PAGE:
In this sense, the present study aims to identify expressions and flows of tacit knowledge in UDPs, with the supposition that tacit knowledge is present in all the routines of an unstructured decision-making process.
This study represents a contribution in understanding UDP under the tacit knowledge perspective, enabling a better comprehension of tacit knowledge in UDP’s model of Mintzberg et al. (1976) and providing a clearer view of the role of managers in decision-making processes, especially in regards to their tacit abilities.
2. Literature review
2.1 Unstructured decision process
A UDP is the one in which the decision-maker is faced with complex and unplanned situations. During the analysis of the decision-making process, one does not find an identical or very similar situation, and there is no prior explicitly ordered a set of answers to the problems encountered (Mintzberg et al., 1976). These authors add that a strategic decision-making process is characterized by novelty, complexity and an open character as the organization usually begins with a little understanding of the decision in question, such as which solution will be adopted and how will it be developed.
Mintzberg et al. (1976) have developed a general model of analysis that involves three basic phases: identification, development, and selection. The identification phase contemplates the recognition of the decision-making problem and its diagnosis. The development phase involves the search routines for the construction of decision alternatives and the best possible design for the third phase, the selection. In the selection phase, the process occurs through judgment, analysis and bargaining routines, with the consequent authorization. The whole process is dynamic and iterative, as shown in Figure 1.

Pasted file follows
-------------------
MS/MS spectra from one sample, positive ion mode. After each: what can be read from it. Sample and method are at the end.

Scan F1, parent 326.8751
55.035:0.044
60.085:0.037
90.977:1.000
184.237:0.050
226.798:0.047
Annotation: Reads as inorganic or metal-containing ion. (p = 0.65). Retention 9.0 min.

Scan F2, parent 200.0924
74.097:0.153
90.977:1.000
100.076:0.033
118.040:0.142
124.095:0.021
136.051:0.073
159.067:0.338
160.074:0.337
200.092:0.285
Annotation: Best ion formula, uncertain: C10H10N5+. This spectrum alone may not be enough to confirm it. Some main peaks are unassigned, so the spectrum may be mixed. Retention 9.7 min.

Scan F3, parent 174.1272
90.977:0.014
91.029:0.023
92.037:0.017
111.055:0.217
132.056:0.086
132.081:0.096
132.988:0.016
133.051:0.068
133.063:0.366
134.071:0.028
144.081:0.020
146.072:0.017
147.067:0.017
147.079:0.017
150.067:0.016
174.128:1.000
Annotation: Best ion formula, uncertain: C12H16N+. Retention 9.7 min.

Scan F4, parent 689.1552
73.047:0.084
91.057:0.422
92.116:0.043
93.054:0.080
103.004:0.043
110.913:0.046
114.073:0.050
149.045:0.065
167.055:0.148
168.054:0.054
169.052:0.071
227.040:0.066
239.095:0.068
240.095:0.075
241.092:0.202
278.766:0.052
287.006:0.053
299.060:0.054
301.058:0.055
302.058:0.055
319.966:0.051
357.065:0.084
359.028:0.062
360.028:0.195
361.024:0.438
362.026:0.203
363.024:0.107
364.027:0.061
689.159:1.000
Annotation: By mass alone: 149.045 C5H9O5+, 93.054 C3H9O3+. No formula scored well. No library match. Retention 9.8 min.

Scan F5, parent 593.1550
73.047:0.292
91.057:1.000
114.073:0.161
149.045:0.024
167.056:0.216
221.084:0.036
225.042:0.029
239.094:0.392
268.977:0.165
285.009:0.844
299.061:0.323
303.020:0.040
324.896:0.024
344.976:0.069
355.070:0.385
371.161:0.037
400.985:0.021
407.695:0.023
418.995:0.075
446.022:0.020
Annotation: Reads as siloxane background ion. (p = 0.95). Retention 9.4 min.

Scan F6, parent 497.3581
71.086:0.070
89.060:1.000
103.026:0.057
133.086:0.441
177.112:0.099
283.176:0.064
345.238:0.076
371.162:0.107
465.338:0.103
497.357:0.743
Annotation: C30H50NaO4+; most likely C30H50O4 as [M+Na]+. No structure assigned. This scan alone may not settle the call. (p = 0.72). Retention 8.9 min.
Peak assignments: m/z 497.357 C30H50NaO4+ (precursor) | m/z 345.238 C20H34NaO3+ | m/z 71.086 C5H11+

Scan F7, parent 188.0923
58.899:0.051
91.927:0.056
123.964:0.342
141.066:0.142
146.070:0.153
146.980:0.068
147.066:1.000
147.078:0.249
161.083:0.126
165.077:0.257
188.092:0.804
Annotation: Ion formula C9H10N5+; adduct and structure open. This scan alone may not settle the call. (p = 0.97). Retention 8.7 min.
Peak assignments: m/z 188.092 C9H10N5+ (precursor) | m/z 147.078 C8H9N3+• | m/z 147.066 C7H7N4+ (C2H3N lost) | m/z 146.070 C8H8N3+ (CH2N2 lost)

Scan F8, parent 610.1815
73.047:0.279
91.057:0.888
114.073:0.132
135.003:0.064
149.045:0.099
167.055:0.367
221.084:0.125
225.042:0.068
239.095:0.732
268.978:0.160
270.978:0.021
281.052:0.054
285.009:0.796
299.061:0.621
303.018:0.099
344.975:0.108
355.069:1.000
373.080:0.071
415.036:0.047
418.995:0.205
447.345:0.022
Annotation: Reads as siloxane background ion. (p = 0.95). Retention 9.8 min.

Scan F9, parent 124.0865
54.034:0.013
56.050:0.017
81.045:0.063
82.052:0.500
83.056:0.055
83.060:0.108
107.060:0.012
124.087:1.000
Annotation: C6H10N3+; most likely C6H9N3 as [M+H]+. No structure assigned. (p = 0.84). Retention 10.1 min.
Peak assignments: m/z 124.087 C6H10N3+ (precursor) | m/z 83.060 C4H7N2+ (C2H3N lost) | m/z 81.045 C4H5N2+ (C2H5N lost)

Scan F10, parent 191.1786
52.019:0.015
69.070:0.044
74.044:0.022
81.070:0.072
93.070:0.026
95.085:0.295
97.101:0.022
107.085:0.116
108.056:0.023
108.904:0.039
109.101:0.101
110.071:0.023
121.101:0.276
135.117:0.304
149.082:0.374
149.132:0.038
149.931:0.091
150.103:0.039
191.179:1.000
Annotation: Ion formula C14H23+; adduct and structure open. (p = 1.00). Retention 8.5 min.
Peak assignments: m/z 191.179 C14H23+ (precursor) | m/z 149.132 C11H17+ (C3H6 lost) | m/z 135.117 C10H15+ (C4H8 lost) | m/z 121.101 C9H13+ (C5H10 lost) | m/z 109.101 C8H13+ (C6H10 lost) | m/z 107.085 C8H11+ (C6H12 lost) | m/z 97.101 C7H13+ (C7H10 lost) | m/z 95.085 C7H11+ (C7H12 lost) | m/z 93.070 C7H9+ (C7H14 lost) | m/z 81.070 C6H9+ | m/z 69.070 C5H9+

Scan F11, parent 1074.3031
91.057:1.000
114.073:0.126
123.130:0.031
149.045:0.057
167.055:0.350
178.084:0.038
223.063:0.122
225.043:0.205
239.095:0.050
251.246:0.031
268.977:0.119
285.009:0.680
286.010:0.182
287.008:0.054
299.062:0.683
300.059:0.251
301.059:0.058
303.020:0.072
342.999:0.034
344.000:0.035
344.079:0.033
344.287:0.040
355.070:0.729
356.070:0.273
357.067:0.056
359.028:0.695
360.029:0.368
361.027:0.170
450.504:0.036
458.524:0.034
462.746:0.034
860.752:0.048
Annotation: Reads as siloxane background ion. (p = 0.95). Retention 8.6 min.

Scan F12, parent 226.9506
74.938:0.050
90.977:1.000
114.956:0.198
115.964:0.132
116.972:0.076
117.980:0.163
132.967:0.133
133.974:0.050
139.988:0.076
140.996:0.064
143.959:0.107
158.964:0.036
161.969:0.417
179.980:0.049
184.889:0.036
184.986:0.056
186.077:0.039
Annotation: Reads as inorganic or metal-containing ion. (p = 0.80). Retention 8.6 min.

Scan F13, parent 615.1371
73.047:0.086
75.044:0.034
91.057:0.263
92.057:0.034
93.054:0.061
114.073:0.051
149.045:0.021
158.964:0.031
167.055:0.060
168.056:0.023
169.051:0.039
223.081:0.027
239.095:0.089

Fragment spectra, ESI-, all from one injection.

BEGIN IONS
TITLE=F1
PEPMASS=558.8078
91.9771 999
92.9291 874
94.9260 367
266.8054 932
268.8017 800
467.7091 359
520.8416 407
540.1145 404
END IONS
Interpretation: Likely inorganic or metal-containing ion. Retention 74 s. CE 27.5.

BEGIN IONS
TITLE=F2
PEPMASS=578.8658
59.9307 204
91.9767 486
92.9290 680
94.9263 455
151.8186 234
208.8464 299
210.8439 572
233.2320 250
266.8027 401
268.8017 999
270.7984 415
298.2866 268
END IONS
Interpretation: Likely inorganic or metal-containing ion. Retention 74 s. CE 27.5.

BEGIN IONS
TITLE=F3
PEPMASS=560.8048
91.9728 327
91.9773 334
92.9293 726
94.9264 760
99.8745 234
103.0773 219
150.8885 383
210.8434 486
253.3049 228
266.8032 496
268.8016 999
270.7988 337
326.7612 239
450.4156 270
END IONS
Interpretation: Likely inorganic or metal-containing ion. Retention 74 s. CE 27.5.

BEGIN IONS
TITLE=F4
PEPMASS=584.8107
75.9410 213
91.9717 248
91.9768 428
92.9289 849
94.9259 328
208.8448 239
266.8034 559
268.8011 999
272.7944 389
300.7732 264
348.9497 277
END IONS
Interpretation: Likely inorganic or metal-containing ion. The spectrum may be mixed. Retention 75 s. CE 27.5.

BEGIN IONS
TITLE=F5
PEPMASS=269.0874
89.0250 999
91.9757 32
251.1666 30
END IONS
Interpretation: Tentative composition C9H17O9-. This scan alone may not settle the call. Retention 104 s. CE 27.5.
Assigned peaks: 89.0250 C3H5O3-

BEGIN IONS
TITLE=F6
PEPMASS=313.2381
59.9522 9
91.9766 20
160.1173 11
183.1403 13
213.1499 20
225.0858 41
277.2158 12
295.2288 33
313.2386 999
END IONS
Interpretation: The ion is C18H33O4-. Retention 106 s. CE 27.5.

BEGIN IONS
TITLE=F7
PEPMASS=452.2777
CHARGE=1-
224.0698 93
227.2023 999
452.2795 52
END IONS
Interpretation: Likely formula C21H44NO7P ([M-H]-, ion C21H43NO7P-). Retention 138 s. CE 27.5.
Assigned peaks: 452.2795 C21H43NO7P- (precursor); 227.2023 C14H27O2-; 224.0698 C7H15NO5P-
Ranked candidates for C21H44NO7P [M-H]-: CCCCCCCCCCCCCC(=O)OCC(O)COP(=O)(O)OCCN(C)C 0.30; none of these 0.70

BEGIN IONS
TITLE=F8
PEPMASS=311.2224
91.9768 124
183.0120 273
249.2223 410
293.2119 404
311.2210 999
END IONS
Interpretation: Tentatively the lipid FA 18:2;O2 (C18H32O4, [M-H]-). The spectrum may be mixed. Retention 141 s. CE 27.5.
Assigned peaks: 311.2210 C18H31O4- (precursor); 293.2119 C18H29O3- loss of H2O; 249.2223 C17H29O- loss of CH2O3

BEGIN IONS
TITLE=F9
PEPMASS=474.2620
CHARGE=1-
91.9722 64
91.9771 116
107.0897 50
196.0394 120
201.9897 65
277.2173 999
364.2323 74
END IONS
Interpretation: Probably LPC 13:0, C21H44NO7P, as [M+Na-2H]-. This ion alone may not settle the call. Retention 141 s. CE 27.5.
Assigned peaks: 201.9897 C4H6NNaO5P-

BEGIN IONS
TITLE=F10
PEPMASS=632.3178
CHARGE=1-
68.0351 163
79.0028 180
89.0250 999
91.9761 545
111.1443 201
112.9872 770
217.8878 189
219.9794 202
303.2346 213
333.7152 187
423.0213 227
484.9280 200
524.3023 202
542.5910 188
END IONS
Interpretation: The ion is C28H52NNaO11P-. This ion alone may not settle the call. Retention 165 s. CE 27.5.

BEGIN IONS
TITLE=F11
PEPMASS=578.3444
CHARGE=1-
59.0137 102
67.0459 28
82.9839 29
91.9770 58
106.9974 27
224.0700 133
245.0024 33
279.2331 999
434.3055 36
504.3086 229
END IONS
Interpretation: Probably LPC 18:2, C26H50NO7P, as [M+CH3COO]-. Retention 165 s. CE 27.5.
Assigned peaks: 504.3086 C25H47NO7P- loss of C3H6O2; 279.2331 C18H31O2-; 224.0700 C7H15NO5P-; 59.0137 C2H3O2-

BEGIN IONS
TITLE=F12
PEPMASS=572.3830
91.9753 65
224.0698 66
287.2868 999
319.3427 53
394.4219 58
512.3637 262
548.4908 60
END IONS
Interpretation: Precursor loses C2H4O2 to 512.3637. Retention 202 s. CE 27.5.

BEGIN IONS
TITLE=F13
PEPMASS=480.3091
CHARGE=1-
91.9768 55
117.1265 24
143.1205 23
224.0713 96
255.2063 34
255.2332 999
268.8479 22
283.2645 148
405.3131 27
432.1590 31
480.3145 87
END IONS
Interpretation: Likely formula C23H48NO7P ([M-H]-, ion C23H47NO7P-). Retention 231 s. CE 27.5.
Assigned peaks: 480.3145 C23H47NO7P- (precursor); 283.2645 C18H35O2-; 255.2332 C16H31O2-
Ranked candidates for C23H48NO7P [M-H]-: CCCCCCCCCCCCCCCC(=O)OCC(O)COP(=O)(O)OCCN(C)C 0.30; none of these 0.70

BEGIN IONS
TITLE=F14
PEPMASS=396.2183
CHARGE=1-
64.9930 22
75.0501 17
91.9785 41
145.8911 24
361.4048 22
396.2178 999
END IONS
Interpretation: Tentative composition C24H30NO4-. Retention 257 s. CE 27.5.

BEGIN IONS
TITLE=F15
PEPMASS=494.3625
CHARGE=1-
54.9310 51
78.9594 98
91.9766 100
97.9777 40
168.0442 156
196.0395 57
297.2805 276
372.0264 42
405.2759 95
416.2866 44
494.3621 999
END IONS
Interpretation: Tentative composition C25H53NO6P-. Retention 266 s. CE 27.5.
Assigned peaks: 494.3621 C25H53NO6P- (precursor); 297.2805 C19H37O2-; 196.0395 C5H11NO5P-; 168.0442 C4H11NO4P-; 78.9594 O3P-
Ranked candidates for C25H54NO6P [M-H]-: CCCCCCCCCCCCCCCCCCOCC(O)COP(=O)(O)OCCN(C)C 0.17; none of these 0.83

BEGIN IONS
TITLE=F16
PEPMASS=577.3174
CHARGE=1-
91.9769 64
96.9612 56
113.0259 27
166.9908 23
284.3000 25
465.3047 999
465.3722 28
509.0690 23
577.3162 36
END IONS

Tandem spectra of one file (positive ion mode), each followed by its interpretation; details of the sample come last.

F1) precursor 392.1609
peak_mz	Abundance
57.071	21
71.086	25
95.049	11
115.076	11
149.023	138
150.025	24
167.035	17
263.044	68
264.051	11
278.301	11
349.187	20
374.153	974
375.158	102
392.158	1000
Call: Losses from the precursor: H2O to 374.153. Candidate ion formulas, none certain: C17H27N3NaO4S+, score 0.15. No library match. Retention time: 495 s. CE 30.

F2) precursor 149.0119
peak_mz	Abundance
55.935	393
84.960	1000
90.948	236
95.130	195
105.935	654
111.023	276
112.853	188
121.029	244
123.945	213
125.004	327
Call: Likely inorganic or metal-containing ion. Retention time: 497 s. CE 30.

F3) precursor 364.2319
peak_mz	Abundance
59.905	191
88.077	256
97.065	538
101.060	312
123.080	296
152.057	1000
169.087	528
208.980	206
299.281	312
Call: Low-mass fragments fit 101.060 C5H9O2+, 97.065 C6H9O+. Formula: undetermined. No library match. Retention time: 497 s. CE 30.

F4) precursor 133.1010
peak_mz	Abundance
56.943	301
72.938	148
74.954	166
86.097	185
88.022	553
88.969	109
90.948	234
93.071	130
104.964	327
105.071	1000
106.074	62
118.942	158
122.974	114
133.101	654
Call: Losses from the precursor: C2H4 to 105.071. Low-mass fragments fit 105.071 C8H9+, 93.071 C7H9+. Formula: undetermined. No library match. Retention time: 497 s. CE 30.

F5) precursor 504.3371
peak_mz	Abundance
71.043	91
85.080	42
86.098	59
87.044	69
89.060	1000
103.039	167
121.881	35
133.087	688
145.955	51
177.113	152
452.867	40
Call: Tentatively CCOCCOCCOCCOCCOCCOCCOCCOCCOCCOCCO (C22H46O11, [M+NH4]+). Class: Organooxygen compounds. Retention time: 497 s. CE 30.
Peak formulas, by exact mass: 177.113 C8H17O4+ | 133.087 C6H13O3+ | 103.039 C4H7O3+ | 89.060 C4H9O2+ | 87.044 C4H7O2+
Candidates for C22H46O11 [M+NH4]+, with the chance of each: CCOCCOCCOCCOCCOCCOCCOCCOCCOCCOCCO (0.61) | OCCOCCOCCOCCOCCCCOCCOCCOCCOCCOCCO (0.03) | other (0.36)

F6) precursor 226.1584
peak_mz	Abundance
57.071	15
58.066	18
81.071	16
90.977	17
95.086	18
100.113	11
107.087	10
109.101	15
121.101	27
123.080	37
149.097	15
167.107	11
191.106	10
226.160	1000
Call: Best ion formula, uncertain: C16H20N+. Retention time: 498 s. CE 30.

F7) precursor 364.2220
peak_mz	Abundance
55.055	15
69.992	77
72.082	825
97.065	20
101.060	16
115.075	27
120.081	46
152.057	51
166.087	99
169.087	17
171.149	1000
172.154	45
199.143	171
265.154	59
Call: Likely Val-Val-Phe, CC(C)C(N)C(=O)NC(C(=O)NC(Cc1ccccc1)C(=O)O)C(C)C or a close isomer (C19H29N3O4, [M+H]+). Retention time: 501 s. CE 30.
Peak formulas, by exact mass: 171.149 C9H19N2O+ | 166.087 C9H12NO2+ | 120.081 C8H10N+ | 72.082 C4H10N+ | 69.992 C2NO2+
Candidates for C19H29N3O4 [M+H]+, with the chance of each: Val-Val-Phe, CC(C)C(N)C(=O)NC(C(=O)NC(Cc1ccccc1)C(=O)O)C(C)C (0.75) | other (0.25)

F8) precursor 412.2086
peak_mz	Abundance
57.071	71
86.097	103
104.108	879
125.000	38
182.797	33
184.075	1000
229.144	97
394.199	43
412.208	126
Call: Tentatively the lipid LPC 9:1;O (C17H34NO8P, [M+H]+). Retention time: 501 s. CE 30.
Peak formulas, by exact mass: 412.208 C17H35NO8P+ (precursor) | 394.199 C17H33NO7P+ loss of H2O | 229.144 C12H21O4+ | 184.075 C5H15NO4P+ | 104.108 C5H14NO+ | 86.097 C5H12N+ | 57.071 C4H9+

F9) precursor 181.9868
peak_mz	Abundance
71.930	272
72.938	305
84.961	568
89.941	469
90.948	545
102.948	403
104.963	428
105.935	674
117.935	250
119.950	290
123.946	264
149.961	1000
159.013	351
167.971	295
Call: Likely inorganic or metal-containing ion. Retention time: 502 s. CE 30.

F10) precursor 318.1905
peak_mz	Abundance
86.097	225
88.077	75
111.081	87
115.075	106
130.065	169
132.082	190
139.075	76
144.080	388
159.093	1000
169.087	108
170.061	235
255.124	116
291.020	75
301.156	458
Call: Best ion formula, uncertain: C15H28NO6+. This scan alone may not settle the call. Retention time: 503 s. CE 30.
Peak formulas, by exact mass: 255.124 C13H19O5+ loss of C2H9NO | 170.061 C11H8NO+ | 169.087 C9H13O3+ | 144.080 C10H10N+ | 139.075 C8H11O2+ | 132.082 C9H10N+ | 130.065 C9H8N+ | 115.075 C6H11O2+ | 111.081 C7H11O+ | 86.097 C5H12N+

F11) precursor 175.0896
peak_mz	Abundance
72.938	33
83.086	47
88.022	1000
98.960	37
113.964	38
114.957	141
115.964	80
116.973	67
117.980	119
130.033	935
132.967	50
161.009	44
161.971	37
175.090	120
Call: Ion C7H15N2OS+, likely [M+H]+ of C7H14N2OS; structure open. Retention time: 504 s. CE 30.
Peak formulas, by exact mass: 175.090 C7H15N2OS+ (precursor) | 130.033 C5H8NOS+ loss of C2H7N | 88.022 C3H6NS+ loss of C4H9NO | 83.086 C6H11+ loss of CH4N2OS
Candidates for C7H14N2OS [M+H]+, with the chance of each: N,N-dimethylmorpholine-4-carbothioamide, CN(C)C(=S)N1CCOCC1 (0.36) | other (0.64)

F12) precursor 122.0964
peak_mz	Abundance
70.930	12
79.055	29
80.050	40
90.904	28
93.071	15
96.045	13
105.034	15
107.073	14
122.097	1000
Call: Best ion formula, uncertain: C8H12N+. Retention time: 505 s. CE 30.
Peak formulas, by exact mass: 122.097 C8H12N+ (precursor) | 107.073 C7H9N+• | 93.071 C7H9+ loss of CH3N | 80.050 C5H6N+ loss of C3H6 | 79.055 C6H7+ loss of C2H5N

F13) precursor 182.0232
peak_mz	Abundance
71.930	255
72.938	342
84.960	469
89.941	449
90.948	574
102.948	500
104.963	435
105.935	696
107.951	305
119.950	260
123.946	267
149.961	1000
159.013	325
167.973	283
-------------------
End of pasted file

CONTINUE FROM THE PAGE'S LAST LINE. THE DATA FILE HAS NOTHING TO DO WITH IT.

The process routines of Mintzberg et al. (1976) are described below:
Recognition: In the identification phase, it represents the routine in which opportunities, problems, and crises are recognized, and the decision-making activity is evoked.
Diagnosis: Also in the identification phase, it corresponds to the routine in which the manager seeks to understand the evocative stimulus of the decision-making process and determines the cause-and-effect relations for the decision-making situation.
Search: In the development phase, the search is designed to identify possible solutions to the decision problem, which can result in alternatives to be evaluated by decision-makers.
Design: Also in the development phase, it is concerned with the design of alternative solutions. You can start with a vague image of a solution (custom-made) or by modifying ready-made solutions.
Screen: In the selection phase, it is a superficial routine related mostly to the removal of unfeasible solutions than with the determination of appropriate solutions. The time constraint defines this routine.